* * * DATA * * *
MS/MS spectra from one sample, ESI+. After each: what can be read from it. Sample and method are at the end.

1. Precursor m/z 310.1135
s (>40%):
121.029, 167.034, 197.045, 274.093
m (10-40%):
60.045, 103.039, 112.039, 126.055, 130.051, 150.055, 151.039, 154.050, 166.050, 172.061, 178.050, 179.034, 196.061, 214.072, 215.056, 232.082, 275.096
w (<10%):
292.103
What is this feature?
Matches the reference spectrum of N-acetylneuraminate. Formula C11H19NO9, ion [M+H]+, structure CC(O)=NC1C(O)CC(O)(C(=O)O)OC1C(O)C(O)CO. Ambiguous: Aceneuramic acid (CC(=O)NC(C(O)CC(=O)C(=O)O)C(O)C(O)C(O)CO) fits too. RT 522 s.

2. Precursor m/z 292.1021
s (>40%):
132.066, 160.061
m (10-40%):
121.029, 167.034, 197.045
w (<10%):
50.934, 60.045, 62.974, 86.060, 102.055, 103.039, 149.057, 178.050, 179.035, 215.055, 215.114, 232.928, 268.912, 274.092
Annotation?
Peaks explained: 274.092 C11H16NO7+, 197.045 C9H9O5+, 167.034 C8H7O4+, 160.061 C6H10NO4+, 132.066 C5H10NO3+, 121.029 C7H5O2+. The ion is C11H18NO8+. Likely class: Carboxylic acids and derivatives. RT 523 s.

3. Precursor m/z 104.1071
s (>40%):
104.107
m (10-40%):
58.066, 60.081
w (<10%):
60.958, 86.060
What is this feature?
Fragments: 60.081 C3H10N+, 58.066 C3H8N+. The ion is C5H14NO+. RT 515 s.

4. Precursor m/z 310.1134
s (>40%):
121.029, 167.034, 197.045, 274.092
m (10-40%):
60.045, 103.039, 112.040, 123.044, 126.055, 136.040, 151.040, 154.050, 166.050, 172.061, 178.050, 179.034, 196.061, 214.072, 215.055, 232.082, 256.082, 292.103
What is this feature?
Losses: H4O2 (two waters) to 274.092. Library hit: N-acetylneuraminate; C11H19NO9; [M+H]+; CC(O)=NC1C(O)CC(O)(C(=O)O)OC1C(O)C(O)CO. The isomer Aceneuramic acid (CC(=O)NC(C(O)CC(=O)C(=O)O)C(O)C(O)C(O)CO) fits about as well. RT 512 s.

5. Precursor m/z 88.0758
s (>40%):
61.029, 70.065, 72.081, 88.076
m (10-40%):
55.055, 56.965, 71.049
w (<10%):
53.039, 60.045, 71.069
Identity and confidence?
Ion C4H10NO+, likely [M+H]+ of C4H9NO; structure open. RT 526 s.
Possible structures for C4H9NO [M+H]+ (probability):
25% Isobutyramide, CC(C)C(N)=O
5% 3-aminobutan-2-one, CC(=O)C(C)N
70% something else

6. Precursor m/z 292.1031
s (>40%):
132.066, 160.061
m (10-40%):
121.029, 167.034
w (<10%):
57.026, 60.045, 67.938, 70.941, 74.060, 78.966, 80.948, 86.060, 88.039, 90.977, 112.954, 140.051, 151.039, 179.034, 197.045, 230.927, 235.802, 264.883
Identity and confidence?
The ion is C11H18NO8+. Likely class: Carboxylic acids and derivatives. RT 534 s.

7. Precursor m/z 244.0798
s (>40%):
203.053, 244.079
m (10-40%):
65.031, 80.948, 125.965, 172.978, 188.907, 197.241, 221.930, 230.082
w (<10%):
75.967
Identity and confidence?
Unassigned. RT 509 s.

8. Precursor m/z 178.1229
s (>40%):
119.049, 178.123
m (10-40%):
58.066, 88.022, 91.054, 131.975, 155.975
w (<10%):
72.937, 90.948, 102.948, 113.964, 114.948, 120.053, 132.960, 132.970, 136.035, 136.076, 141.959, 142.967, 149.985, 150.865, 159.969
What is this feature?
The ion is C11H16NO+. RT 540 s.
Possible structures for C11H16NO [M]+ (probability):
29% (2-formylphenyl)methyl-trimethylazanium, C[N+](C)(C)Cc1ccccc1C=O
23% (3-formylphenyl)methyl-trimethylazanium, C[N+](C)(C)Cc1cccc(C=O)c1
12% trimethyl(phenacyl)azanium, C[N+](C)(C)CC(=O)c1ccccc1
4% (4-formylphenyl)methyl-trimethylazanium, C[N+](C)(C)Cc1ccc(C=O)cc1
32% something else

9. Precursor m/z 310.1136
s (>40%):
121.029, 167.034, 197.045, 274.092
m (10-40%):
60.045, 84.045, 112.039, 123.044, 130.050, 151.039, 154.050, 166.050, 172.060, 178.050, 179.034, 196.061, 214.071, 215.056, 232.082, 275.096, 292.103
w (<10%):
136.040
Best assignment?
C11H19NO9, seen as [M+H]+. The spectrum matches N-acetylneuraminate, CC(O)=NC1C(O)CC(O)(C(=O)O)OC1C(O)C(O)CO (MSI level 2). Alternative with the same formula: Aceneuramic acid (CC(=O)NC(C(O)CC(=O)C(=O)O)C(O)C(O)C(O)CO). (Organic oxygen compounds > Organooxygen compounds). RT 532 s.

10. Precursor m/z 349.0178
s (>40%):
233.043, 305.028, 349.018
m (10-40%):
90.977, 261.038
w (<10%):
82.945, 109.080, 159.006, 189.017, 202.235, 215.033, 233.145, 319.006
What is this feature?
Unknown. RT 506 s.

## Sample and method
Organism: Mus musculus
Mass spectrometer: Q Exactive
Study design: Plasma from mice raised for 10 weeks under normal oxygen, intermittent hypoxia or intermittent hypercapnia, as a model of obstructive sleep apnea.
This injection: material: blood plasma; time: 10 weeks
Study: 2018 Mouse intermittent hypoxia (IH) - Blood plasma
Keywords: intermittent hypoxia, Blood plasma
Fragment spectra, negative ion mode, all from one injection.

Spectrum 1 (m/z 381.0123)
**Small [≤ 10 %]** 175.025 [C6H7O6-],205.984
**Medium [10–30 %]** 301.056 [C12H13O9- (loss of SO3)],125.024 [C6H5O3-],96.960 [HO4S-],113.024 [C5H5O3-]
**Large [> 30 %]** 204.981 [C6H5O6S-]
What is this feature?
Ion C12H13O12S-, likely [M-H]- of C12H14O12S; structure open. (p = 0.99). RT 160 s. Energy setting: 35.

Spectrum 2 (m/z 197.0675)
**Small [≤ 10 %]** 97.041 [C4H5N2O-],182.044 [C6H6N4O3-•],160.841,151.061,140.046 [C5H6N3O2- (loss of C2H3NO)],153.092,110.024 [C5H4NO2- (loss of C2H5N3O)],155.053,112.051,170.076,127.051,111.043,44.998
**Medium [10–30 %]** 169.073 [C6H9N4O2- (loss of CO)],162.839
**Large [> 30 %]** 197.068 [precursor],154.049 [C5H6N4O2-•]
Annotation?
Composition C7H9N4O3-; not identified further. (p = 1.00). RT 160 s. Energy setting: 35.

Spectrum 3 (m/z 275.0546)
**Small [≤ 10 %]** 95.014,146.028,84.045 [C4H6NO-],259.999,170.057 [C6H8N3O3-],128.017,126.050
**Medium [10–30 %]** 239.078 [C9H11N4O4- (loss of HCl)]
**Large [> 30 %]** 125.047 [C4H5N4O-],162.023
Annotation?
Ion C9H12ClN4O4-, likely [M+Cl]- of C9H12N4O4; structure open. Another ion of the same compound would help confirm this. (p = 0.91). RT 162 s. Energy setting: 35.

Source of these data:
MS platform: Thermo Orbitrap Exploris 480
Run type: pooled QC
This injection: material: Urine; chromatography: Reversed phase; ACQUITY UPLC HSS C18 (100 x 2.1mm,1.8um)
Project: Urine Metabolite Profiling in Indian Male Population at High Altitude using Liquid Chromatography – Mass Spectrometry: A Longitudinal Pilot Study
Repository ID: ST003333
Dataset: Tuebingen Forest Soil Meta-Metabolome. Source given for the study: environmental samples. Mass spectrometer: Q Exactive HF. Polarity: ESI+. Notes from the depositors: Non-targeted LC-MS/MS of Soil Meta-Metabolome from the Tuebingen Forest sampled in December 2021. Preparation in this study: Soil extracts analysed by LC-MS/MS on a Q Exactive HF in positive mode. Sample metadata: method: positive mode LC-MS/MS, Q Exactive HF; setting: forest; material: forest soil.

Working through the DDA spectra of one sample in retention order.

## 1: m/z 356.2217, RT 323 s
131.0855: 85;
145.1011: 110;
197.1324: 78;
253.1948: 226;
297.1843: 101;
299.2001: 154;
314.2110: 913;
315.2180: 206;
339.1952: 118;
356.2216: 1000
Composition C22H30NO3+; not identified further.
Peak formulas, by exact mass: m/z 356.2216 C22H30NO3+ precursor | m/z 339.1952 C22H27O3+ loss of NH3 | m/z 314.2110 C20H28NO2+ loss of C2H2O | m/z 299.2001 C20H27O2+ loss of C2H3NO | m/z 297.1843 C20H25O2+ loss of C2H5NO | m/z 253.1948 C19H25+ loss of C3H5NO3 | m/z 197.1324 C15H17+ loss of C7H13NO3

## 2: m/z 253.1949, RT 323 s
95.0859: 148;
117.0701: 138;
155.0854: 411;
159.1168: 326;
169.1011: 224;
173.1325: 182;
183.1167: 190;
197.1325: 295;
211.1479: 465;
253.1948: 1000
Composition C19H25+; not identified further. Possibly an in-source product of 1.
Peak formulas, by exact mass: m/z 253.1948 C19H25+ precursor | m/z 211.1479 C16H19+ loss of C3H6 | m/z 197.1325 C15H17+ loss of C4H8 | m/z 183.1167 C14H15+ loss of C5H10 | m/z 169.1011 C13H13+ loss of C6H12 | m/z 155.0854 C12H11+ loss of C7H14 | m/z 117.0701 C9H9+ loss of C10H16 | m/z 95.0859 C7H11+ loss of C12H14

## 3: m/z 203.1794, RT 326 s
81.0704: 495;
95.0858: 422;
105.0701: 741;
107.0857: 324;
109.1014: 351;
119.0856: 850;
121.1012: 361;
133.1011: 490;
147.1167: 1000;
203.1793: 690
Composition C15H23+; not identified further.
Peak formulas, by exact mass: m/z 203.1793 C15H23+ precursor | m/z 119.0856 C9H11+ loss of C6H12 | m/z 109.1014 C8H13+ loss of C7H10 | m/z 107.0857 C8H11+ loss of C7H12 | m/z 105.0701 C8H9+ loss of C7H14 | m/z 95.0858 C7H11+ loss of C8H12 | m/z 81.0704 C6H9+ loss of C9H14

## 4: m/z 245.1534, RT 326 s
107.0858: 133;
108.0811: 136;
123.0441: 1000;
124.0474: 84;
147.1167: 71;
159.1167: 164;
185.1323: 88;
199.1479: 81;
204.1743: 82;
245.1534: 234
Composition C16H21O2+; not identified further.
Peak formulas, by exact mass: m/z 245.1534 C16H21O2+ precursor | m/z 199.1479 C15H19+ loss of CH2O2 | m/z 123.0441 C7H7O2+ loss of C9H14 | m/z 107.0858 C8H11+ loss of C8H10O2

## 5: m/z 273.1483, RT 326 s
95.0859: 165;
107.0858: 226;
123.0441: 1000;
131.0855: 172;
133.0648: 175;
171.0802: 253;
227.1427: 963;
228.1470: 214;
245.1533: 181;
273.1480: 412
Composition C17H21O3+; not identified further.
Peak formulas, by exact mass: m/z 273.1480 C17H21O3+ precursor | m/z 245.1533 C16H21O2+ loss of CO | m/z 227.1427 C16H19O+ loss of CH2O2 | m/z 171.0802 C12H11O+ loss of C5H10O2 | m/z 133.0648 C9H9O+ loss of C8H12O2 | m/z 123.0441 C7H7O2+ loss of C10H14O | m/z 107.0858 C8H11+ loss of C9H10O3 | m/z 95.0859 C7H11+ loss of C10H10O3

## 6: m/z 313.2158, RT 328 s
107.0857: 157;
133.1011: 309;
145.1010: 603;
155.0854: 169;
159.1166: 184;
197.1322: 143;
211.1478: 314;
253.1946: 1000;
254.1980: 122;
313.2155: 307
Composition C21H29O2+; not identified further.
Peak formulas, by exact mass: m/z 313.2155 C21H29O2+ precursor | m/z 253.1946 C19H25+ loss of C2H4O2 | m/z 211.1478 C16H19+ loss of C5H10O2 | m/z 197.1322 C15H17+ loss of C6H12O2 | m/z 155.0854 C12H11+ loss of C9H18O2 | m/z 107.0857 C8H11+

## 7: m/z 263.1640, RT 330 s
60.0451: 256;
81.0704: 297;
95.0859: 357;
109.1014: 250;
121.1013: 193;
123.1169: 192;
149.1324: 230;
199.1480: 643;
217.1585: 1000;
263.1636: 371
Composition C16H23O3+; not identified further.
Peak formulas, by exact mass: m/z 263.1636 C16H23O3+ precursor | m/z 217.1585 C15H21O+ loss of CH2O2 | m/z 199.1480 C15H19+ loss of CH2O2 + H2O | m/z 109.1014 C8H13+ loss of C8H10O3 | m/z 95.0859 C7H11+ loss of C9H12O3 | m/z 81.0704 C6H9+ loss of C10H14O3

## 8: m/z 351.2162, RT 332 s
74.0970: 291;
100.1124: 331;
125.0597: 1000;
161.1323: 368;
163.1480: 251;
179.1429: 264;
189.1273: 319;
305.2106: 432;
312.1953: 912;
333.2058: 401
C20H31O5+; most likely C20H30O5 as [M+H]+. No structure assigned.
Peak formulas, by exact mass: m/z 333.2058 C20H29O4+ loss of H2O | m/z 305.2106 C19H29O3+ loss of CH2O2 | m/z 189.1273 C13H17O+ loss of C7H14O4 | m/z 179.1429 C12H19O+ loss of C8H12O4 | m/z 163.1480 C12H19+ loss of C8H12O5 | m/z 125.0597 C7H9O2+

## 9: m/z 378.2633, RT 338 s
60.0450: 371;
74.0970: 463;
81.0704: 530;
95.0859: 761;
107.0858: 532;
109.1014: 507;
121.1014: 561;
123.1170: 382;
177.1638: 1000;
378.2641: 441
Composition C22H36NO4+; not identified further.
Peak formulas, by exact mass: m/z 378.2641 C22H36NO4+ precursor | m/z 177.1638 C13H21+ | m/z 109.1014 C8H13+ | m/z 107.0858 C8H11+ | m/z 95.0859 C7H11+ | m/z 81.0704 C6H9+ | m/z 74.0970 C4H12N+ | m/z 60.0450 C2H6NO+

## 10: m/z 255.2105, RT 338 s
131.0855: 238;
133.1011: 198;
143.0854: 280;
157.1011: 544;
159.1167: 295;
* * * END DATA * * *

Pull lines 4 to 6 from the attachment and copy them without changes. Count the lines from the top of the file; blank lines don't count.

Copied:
121.029, 167.034, 197.045, 274.093
m (10-40%):
60.045, 103.039, 112.039, 126.055, 130.051, 150.055, 151.039, 154.050, 166.050, 172.061, 178.050, 179.034, 196.061, 214.072, 215.056, 232.082, 275.096